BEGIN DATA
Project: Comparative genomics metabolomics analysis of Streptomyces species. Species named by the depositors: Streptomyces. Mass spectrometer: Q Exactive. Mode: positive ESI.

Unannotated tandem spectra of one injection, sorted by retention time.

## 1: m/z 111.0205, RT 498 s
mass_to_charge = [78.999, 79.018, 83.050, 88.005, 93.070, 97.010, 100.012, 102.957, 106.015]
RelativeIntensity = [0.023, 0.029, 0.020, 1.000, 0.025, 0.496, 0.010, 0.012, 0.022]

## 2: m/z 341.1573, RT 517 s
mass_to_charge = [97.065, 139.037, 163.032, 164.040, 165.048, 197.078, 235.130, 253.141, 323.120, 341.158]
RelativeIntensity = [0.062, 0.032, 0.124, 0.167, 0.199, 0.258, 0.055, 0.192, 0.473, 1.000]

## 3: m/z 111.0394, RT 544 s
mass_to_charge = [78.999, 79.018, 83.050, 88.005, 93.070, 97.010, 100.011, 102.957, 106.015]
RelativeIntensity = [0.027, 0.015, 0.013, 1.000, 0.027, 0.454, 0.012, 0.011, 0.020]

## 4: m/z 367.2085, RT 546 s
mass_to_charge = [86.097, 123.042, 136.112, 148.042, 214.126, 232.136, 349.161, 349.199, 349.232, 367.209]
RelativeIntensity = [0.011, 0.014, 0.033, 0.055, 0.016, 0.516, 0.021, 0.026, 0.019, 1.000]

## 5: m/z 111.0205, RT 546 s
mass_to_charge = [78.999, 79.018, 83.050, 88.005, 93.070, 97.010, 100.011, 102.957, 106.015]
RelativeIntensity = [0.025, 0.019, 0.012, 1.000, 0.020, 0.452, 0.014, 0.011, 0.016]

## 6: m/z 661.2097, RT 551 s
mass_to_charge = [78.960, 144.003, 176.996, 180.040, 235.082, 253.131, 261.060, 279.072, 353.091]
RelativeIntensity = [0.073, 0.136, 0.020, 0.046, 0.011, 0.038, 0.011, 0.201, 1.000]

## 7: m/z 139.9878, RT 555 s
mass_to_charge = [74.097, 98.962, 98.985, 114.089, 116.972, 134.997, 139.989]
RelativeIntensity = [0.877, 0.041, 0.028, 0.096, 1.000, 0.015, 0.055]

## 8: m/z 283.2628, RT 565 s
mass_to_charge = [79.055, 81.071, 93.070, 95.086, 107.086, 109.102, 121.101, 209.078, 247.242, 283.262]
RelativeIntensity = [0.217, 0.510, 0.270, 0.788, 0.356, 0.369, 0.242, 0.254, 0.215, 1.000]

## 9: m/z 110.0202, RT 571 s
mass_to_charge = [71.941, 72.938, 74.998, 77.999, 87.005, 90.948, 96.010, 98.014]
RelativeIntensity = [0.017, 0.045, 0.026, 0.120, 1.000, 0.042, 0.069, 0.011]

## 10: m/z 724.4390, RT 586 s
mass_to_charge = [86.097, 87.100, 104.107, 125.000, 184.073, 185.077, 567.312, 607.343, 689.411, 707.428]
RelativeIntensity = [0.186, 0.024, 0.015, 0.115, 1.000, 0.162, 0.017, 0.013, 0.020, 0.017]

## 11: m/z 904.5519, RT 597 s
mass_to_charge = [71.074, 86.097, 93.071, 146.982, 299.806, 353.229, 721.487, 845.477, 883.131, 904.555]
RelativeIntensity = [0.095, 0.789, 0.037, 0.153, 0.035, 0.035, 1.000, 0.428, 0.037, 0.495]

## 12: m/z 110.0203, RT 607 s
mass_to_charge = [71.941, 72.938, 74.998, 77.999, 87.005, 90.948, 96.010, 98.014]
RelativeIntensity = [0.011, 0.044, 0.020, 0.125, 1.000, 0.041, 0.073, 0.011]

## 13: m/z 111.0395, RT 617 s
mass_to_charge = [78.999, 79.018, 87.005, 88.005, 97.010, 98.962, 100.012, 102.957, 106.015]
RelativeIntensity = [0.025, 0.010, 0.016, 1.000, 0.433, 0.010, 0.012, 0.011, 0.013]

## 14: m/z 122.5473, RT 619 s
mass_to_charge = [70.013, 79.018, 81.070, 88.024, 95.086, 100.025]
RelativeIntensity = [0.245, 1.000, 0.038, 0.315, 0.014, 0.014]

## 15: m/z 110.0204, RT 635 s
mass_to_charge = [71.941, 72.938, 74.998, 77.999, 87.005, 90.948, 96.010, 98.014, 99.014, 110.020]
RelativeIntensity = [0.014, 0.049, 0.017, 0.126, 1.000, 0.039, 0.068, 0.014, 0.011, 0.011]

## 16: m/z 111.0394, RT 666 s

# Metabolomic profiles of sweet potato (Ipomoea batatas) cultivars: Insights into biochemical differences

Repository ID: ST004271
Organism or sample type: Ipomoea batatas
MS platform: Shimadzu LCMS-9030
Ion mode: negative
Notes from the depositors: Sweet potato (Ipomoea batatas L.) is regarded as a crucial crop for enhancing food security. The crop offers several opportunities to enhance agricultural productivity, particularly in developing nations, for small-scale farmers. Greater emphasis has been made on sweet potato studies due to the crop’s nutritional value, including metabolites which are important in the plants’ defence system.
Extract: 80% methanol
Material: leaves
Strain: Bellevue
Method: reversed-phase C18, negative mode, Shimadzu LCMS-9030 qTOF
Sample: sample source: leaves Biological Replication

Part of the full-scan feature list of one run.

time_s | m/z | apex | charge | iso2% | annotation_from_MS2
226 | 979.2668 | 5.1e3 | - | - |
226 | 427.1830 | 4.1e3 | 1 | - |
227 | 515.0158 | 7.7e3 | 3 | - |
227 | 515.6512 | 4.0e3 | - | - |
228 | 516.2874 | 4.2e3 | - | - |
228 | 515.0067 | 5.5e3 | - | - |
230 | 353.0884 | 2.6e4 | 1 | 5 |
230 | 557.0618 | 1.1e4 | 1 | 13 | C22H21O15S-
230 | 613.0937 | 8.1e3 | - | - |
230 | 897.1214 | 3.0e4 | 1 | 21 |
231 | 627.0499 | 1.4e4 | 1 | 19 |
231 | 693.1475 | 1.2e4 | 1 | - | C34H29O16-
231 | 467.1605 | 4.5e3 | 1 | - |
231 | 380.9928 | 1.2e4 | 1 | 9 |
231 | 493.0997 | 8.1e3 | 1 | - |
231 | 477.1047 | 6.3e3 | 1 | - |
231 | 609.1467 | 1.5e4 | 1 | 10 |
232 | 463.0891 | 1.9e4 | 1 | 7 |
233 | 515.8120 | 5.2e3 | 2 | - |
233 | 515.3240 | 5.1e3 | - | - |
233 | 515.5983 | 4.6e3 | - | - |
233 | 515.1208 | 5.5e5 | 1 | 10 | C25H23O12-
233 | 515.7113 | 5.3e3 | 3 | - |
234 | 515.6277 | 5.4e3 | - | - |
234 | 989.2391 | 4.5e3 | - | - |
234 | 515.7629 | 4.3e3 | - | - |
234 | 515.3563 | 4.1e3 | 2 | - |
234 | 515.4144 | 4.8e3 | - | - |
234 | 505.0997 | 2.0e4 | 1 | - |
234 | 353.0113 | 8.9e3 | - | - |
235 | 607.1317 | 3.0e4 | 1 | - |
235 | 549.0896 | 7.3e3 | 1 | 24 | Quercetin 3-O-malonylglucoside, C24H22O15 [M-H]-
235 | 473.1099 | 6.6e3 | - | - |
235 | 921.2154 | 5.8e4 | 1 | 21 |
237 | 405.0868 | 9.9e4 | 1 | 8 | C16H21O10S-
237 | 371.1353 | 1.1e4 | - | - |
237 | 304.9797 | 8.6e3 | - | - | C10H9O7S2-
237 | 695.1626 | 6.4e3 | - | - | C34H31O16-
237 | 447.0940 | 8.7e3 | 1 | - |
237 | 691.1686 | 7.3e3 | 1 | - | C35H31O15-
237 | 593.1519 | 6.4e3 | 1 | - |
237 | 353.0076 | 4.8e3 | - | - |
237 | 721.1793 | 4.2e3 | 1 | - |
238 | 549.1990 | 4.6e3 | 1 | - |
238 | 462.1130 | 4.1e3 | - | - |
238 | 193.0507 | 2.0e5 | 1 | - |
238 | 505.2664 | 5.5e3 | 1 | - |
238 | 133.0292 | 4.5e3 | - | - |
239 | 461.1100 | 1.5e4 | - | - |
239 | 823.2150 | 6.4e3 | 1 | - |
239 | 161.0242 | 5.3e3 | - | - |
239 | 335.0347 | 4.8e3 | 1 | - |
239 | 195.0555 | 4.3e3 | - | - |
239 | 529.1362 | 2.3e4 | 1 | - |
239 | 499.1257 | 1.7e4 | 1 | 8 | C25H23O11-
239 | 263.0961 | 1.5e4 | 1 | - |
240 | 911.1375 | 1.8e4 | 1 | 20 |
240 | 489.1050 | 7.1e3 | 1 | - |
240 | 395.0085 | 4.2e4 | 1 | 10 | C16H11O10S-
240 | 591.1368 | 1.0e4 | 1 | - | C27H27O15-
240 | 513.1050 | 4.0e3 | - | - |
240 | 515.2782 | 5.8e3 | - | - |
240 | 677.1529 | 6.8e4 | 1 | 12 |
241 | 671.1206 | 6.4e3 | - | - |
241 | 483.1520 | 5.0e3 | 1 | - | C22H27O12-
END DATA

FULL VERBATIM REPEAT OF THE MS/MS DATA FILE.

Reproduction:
Project: Comparative genomics metabolomics analysis of Streptomyces species. Species named by the depositors: Streptomyces. Mass spectrometer: Q Exactive. Mode: positive ESI.

Unannotated tandem spectra of one injection, sorted by retention time.

## 1: m/z 111.0205, RT 498 s
mass_to_charge = [78.999, 79.018, 83.050, 88.005, 93.070, 97.010, 100.012, 102.957, 106.015]
RelativeIntensity = [0.023, 0.029, 0.020, 1.000, 0.025, 0.496, 0.010, 0.012, 0.022]

## 2: m/z 341.1573, RT 517 s
mass_to_charge = [97.065, 139.037, 163.032, 164.040, 165.048, 197.078, 235.130, 253.141, 323.120, 341.158]
RelativeIntensity = [0.062, 0.032, 0.124, 0.167, 0.199, 0.258, 0.055, 0.192, 0.473, 1.000]

## 3: m/z 111.0394, RT 544 s
mass_to_charge = [78.999, 79.018, 83.050, 88.005, 93.070, 97.010, 100.011, 102.957, 106.015]
RelativeIntensity = [0.027, 0.015, 0.013, 1.000, 0.027, 0.454, 0.012, 0.011, 0.020]

## 4: m/z 367.2085, RT 546 s
mass_to_charge = [86.097, 123.042, 136.112, 148.042, 214.126, 232.136, 349.161, 349.199, 349.232, 367.209]
RelativeIntensity = [0.011, 0.014, 0.033, 0.055, 0.016, 0.516, 0.021, 0.026, 0.019, 1.000]

## 5: m/z 111.0205, RT 546 s
mass_to_charge = [78.999, 79.018, 83.050, 88.005, 93.070, 97.010, 100.011, 102.957, 106.015]
RelativeIntensity = [0.025, 0.019, 0.012, 1.000, 0.020, 0.452, 0.014, 0.011, 0.016]

## 6: m/z 661.2097, RT 551 s
mass_to_charge = [78.960, 144.003, 176.996, 180.040, 235.082, 253.131, 261.060, 279.072, 353.091]
RelativeIntensity = [0.073, 0.136, 0.020, 0.046, 0.011, 0.038, 0.011, 0.201, 1.000]

## 7: m/z 139.9878, RT 555 s
mass_to_charge = [74.097, 98.962, 98.985, 114.089, 116.972, 134.997, 139.989]
RelativeIntensity = [0.877, 0.041, 0.028, 0.096, 1.000, 0.015, 0.055]

## 8: m/z 283.2628, RT 565 s
mass_to_charge = [79.055, 81.071, 93.070, 95.086, 107.086, 109.102, 121.101, 209.078, 247.242, 283.262]
RelativeIntensity = [0.217, 0.510, 0.270, 0.788, 0.356, 0.369, 0.242, 0.254, 0.215, 1.000]

## 9: m/z 110.0202, RT 571 s
mass_to_charge = [71.941, 72.938, 74.998, 77.999, 87.005, 90.948, 96.010, 98.014]
RelativeIntensity = [0.017, 0.045, 0.026, 0.120, 1.000, 0.042, 0.069, 0.011]

## 10: m/z 724.4390, RT 586 s
mass_to_charge = [86.097, 87.100, 104.107, 125.000, 184.073, 185.077, 567.312, 607.343, 689.411, 707.428]
RelativeIntensity = [0.186, 0.024, 0.015, 0.115, 1.000, 0.162, 0.017, 0.013, 0.020, 0.017]

## 11: m/z 904.5519, RT 597 s
mass_to_charge = [71.074, 86.097, 93.071, 146.982, 299.806, 353.229, 721.487, 845.477, 883.131, 904.555]
RelativeIntensity = [0.095, 0.789, 0.037, 0.153, 0.035, 0.035, 1.000, 0.428, 0.037, 0.495]

## 12: m/z 110.0203, RT 607 s
mass_to_charge = [71.941, 72.938, 74.998, 77.999, 87.005, 90.948, 96.010, 98.014]
RelativeIntensity = [0.011, 0.044, 0.020, 0.125, 1.000, 0.041, 0.073, 0.011]

## 13: m/z 111.0395, RT 617 s
mass_to_charge = [78.999, 79.018, 87.005, 88.005, 97.010, 98.962, 100.012, 102.957, 106.015]
RelativeIntensity = [0.025, 0.010, 0.016, 1.000, 0.433, 0.010, 0.012, 0.011, 0.013]

## 14: m/z 122.5473, RT 619 s
mass_to_charge = [70.013, 79.018, 81.070, 88.024, 95.086, 100.025]
RelativeIntensity = [0.245, 1.000, 0.038, 0.315, 0.014, 0.014]

## 15: m/z 110.0204, RT 635 s
mass_to_charge = [71.941, 72.938, 74.998, 77.999, 87.005, 90.948, 96.010, 98.014, 99.014, 110.020]
RelativeIntensity = [0.014, 0.049, 0.017, 0.126, 1.000, 0.039, 0.068, 0.014, 0.011, 0.011]

## 16: m/z 111.0394, RT 666 s

# Metabolomic profiles of sweet potato (Ipomoea batatas) cultivars: Insights into biochemical differences

Repository ID: ST004271
Organism or sample type: Ipomoea batatas
MS platform: Shimadzu LCMS-9030
Ion mode: negative
Notes from the depositors: Sweet potato (Ipomoea batatas L.) is regarded as a crucial crop for enhancing food security. The crop offers several opportunities to enhance agricultural productivity, particularly in developing nations, for small-scale farmers. Greater emphasis has been made on sweet potato studies due to the crop’s nutritional value, including metabolites which are important in the plants’ defence system.
Extract: 80% methanol
Material: leaves
Strain: Bellevue
Method: reversed-phase C18, negative mode, Shimadzu LCMS-9030 qTOF
Sample: sample source: leaves Biological Replication

Part of the full-scan feature list of one run.

time_s | m/z | apex | charge | iso2% | annotation_from_MS2
226 | 979.2668 | 5.1e3 | - | - |
226 | 427.1830 | 4.1e3 | 1 | - |
227 | 515.0158 | 7.7e3 | 3 | - |
227 | 515.6512 | 4.0e3 | - | - |
228 | 516.2874 | 4.2e3 | - | - |
228 | 515.0067 | 5.5e3 | - | - |
230 | 353.0884 | 2.6e4 | 1 | 5 |
230 | 557.0618 | 1.1e4 | 1 | 13 | C22H21O15S-
230 | 613.0937 | 8.1e3 | - | - |
230 | 897.1214 | 3.0e4 | 1 | 21 |
231 | 627.0499 | 1.4e4 | 1 | 19 |
231 | 693.1475 | 1.2e4 | 1 | - | C34H29O16-
231 | 467.1605 | 4.5e3 | 1 | - |
231 | 380.9928 | 1.2e4 | 1 | 9 |
231 | 493.0997 | 8.1e3 | 1 | - |
231 | 477.1047 | 6.3e3 | 1 | - |
231 | 609.1467 | 1.5e4 | 1 | 10 |
232 | 463.0891 | 1.9e4 | 1 | 7 |
233 | 515.8120 | 5.2e3 | 2 | - |
233 | 515.3240 | 5.1e3 | - | - |
233 | 515.5983 | 4.6e3 | - | - |
233 | 515.1208 | 5.5e5 | 1 | 10 | C25H23O12-
233 | 515.7113 | 5.3e3 | 3 | - |
234 | 515.6277 | 5.4e3 | - | - |
234 | 989.2391 | 4.5e3 | - | - |
234 | 515.7629 | 4.3e3 | - | - |
234 | 515.3563 | 4.1e3 | 2 | - |
234 | 515.4144 | 4.8e3 | - | - |
234 | 505.0997 | 2.0e4 | 1 | - |
234 | 353.0113 | 8.9e3 | - | - |
235 | 607.1317 | 3.0e4 | 1 | - |
235 | 549.0896 | 7.3e3 | 1 | 24 | Quercetin 3-O-malonylglucoside, C24H22O15 [M-H]-
235 | 473.1099 | 6.6e3 | - | - |
235 | 921.2154 | 5.8e4 | 1 | 21 |
237 | 405.0868 | 9.9e4 | 1 | 8 | C16H21O10S-
237 | 371.1353 | 1.1e4 | - | - |
237 | 304.9797 | 8.6e3 | - | - | C10H9O7S2-
237 | 695.1626 | 6.4e3 | - | - | C34H31O16-
237 | 447.0940 | 8.7e3 | 1 | - |
237 | 691.1686 | 7.3e3 | 1 | - | C35H31O15-
237 | 593.1519 | 6.4e3 | 1 | - |
237 | 353.0076 | 4.8e3 | - | - |
237 | 721.1793 | 4.2e3 | 1 | - |
238 | 549.1990 | 4.6e3 | 1 | - |
238 | 462.1130 | 4.1e3 | - | - |
238 | 193.0507 | 2.0e5 | 1 | - |
238 | 505.2664 | 5.5e3 | 1 | - |
238 | 133.0292 | 4.5e3 | - | - |
239 | 461.1100 | 1.5e4 | - | - |
239 | 823.2150 | 6.4e3 | 1 | - |
239 | 161.0242 | 5.3e3 | - | - |
239 | 335.0347 | 4.8e3 | 1 | - |
239 | 195.0555 | 4.3e3 | - | - |
239 | 529.1362 | 2.3e4 | 1 | - |
239 | 499.1257 | 1.7e4 | 1 | 8 | C25H23O11-
239 | 263.0961 | 1.5e4 | 1 | - |
240 | 911.1375 | 1.8e4 | 1 | 20 |
240 | 489.1050 | 7.1e3 | 1 | - |
240 | 395.0085 | 4.2e4 | 1 | 10 | C16H11O10S-
240 | 591.1368 | 1.0e4 | 1 | - | C27H27O15-
240 | 513.1050 | 4.0e3 | - | - |
240 | 515.2782 | 5.8e3 | - | - |
240 | 677.1529 | 6.8e4 | 1 | 12 |
241 | 671.1206 | 6.4e3 | - | - |
241 | 483.1520 | 5.0e3 | 1 | - | C22H27O12-